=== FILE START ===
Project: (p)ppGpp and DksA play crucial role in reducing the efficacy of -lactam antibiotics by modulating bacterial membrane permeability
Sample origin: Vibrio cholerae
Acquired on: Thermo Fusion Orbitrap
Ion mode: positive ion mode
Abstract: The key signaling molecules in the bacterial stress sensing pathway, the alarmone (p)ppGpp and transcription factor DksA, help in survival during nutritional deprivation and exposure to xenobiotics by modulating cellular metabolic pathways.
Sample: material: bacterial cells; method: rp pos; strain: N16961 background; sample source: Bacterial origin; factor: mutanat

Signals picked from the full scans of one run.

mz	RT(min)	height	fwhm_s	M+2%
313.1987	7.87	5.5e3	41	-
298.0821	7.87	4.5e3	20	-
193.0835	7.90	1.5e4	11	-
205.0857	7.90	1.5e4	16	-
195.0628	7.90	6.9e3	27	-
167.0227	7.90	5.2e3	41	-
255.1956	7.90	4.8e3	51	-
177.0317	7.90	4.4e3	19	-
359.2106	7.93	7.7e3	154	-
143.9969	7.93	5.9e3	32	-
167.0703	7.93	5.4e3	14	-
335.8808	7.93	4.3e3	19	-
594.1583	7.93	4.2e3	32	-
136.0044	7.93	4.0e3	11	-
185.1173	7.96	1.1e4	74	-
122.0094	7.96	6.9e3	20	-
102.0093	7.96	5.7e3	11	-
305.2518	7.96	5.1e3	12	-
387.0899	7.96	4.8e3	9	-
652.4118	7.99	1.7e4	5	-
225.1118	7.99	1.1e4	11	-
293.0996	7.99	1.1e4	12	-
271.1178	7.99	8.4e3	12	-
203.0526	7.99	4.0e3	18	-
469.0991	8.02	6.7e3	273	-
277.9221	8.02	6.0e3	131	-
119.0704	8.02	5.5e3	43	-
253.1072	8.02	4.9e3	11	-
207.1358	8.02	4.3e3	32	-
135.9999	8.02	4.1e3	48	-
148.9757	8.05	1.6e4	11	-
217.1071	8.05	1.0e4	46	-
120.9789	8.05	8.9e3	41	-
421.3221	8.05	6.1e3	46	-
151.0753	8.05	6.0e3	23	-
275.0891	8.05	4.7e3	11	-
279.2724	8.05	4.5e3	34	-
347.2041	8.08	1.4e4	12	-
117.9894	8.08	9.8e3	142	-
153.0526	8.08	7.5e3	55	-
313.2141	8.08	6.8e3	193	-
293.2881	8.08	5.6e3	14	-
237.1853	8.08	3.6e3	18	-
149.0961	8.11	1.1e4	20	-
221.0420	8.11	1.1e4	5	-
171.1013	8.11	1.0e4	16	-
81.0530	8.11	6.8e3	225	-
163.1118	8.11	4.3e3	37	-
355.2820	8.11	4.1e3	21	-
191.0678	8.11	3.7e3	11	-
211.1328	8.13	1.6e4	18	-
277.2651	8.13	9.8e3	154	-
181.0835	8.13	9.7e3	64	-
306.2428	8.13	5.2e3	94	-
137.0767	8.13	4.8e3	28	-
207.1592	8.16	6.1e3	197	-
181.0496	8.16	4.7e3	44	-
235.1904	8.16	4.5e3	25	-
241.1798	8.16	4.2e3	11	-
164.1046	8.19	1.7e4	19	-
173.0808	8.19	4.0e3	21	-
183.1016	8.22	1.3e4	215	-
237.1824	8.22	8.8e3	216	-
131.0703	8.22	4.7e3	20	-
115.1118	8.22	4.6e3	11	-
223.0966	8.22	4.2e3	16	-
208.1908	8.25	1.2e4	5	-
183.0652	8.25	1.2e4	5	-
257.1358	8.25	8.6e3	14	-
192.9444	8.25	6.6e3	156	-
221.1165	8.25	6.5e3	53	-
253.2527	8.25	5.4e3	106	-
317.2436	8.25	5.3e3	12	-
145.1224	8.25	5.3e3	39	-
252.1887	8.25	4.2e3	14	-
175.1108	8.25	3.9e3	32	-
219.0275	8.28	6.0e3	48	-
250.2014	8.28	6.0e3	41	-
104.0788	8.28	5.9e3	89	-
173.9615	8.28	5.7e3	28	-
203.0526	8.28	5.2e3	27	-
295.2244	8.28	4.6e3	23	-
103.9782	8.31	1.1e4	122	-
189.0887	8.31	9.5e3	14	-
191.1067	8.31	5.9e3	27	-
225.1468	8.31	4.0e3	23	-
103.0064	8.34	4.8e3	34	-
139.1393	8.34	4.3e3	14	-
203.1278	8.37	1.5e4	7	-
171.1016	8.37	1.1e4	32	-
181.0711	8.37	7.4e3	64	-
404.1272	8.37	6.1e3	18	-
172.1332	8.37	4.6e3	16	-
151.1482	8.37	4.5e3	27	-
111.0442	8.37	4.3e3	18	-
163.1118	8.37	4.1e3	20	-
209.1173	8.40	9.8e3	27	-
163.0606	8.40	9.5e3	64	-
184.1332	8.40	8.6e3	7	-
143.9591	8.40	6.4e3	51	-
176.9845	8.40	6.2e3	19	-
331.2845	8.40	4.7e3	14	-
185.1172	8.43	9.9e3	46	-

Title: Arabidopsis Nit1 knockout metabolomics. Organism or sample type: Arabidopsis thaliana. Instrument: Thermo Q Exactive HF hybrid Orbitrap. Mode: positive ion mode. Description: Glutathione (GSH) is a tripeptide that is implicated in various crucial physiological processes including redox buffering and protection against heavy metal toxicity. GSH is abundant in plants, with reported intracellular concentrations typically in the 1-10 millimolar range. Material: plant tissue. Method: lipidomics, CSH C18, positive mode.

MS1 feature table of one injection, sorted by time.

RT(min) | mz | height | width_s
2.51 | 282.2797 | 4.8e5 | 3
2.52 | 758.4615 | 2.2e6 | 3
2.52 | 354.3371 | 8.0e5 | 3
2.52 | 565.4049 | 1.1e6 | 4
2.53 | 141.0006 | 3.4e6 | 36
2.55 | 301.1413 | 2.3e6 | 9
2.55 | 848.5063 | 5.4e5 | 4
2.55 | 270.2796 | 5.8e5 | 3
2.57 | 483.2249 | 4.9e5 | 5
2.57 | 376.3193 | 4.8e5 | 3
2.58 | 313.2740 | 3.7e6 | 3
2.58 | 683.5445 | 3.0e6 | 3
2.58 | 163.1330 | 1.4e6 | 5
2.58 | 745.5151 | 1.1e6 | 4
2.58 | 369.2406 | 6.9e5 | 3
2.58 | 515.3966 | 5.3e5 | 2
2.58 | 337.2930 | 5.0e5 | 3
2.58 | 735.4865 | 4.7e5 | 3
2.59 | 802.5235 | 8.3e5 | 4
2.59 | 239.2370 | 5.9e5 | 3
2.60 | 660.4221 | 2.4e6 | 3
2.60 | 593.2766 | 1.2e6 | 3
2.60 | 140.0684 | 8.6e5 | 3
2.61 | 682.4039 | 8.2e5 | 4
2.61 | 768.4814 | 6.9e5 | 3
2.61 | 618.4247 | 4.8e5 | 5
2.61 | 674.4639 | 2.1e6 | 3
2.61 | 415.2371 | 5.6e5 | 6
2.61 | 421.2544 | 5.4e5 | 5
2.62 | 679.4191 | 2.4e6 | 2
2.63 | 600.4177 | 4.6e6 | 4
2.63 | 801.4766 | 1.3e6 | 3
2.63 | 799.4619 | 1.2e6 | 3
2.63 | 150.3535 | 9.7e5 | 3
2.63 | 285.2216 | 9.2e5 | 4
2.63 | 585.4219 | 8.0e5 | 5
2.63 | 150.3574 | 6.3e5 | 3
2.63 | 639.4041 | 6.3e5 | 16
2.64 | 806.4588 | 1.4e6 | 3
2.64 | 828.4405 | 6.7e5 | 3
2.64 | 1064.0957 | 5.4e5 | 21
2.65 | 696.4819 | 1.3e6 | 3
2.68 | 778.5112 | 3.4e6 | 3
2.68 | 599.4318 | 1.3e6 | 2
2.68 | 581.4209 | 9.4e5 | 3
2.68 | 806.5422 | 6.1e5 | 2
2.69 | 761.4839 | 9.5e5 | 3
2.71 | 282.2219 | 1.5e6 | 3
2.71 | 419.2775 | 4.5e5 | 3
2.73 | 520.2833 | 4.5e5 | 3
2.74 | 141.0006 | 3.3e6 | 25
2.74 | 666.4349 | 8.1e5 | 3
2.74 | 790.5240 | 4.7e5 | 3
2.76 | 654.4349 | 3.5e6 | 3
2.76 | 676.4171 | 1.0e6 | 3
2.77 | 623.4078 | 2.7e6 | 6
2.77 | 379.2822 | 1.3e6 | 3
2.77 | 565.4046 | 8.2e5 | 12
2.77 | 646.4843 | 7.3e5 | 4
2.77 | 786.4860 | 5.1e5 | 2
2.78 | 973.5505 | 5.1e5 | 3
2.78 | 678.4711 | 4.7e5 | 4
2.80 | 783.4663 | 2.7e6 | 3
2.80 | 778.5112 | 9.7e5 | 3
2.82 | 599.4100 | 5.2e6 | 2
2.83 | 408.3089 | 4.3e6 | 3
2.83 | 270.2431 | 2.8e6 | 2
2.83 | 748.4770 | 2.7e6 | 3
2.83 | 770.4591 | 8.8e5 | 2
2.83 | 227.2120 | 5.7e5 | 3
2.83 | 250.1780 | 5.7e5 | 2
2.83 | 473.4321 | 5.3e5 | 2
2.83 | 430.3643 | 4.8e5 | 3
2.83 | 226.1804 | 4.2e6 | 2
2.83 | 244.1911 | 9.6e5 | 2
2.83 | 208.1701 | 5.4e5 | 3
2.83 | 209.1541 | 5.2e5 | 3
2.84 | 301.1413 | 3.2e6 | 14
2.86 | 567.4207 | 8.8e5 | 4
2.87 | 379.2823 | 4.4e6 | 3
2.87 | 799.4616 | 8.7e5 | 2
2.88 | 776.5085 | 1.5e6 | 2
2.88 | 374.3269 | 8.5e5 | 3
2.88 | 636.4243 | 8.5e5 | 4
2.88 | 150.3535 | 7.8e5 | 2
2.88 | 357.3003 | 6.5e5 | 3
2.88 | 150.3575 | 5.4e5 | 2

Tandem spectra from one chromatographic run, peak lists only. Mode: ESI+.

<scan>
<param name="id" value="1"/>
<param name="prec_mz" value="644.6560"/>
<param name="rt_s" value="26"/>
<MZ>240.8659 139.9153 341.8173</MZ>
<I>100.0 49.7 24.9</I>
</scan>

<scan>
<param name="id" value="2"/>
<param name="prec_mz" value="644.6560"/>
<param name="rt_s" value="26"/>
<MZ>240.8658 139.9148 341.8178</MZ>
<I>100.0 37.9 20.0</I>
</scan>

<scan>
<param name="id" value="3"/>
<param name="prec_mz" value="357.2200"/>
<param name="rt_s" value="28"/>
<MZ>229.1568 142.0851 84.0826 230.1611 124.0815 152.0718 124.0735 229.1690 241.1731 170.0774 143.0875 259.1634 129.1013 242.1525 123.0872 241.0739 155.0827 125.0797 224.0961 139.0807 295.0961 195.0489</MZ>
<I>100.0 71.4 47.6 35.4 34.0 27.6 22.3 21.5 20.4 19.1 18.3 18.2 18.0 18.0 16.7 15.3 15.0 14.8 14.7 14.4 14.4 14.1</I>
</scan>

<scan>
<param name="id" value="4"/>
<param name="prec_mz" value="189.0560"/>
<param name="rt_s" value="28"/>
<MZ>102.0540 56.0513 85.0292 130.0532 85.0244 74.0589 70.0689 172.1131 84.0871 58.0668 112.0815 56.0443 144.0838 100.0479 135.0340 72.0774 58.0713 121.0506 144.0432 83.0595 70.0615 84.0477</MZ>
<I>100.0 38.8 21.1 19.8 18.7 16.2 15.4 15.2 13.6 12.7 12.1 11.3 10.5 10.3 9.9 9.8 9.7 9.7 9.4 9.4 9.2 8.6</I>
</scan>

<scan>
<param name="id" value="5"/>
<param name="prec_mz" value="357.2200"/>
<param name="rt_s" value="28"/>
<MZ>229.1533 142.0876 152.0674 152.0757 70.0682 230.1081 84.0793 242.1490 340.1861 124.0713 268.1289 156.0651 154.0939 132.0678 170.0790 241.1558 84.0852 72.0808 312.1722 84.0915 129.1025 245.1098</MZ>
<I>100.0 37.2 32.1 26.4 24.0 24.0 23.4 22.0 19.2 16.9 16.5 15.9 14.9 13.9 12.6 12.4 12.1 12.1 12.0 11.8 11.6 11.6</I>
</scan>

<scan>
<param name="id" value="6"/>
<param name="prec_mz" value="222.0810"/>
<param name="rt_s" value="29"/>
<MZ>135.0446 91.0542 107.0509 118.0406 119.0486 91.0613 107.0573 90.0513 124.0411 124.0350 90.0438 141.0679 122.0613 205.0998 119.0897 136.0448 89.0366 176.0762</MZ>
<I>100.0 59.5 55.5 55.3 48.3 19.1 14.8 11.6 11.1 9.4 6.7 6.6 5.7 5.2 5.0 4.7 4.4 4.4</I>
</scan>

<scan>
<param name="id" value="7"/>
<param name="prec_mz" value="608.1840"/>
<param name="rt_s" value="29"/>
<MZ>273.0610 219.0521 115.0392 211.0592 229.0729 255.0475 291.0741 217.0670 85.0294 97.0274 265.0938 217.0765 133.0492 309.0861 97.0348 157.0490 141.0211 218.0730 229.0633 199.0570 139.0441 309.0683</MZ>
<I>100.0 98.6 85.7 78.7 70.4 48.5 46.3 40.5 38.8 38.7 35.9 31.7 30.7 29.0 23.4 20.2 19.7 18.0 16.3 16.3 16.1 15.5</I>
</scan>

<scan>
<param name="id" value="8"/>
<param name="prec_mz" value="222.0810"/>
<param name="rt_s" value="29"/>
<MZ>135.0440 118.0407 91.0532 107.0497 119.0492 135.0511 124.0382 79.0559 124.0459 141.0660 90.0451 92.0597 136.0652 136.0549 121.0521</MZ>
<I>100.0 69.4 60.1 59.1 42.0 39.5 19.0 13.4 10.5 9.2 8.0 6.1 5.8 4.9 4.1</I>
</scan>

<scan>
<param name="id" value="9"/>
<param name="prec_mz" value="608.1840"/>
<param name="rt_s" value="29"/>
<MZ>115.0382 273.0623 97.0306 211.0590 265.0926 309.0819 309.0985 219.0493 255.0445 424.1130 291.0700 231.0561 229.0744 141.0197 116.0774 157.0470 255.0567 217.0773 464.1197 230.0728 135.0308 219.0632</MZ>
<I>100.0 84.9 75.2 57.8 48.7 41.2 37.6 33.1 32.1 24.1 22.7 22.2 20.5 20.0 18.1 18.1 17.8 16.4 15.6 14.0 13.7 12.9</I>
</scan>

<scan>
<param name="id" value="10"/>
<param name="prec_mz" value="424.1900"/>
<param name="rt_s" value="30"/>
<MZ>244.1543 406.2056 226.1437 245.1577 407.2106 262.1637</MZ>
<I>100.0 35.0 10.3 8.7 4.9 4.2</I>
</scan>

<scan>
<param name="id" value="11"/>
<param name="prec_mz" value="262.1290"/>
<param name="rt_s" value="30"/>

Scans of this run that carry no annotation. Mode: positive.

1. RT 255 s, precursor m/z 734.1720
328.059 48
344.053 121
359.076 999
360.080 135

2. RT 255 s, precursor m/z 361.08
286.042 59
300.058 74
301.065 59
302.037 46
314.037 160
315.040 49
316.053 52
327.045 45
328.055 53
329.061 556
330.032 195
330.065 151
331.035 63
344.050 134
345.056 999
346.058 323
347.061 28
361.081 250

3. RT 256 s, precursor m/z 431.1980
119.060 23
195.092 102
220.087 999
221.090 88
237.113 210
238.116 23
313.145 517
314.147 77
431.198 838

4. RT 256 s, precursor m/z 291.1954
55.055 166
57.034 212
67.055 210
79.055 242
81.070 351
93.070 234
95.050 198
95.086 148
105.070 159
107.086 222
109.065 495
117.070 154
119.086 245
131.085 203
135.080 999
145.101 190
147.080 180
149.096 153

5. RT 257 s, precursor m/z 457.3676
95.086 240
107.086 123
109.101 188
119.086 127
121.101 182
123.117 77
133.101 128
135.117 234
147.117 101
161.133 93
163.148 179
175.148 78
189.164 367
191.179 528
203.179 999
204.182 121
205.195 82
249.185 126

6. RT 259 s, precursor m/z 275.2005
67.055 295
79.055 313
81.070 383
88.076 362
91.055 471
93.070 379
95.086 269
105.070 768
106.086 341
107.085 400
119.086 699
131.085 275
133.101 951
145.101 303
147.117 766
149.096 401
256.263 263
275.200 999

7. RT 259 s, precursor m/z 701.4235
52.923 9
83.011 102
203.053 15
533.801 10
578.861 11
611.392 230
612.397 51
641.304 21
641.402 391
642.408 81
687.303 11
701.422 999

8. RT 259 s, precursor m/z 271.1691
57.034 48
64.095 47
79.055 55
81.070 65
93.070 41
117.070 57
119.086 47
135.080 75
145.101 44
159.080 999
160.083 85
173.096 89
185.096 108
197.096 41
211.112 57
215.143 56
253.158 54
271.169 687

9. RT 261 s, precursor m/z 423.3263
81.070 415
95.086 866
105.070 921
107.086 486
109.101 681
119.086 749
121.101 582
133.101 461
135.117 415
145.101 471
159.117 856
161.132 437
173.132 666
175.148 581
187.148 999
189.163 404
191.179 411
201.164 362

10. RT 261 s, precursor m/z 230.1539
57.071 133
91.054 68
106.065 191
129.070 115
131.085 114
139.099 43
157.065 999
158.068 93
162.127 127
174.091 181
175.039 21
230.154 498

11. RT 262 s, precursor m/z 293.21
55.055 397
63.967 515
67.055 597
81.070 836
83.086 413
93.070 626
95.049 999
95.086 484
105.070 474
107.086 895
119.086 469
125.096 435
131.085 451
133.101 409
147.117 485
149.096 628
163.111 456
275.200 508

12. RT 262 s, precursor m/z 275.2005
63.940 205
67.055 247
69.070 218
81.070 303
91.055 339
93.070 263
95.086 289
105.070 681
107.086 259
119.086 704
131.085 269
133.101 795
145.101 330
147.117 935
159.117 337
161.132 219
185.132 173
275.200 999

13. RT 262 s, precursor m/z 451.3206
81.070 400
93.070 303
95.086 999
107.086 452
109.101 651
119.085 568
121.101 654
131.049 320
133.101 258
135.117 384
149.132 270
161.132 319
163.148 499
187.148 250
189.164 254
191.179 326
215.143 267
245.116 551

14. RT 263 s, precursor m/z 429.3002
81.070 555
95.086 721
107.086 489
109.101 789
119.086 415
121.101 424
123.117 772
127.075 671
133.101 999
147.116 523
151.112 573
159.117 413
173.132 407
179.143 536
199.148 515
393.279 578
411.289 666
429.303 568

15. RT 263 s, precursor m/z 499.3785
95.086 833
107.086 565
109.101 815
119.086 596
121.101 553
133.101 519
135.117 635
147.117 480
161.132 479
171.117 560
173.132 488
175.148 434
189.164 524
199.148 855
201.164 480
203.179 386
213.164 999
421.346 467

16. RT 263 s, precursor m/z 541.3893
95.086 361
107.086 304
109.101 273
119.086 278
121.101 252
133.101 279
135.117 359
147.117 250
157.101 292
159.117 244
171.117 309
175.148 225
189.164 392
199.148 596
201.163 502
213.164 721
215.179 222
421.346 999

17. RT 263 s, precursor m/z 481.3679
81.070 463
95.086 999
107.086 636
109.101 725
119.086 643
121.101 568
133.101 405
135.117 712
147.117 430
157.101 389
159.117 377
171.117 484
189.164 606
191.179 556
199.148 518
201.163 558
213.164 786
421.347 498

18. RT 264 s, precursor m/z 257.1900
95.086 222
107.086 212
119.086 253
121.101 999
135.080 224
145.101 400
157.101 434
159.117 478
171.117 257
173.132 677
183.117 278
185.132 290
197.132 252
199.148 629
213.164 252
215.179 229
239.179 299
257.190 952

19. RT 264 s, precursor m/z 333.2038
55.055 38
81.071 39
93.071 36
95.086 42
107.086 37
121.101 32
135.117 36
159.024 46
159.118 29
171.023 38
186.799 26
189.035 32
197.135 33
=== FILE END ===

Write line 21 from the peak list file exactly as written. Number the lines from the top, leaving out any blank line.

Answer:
594.1583	7.93	4.2e3	32	-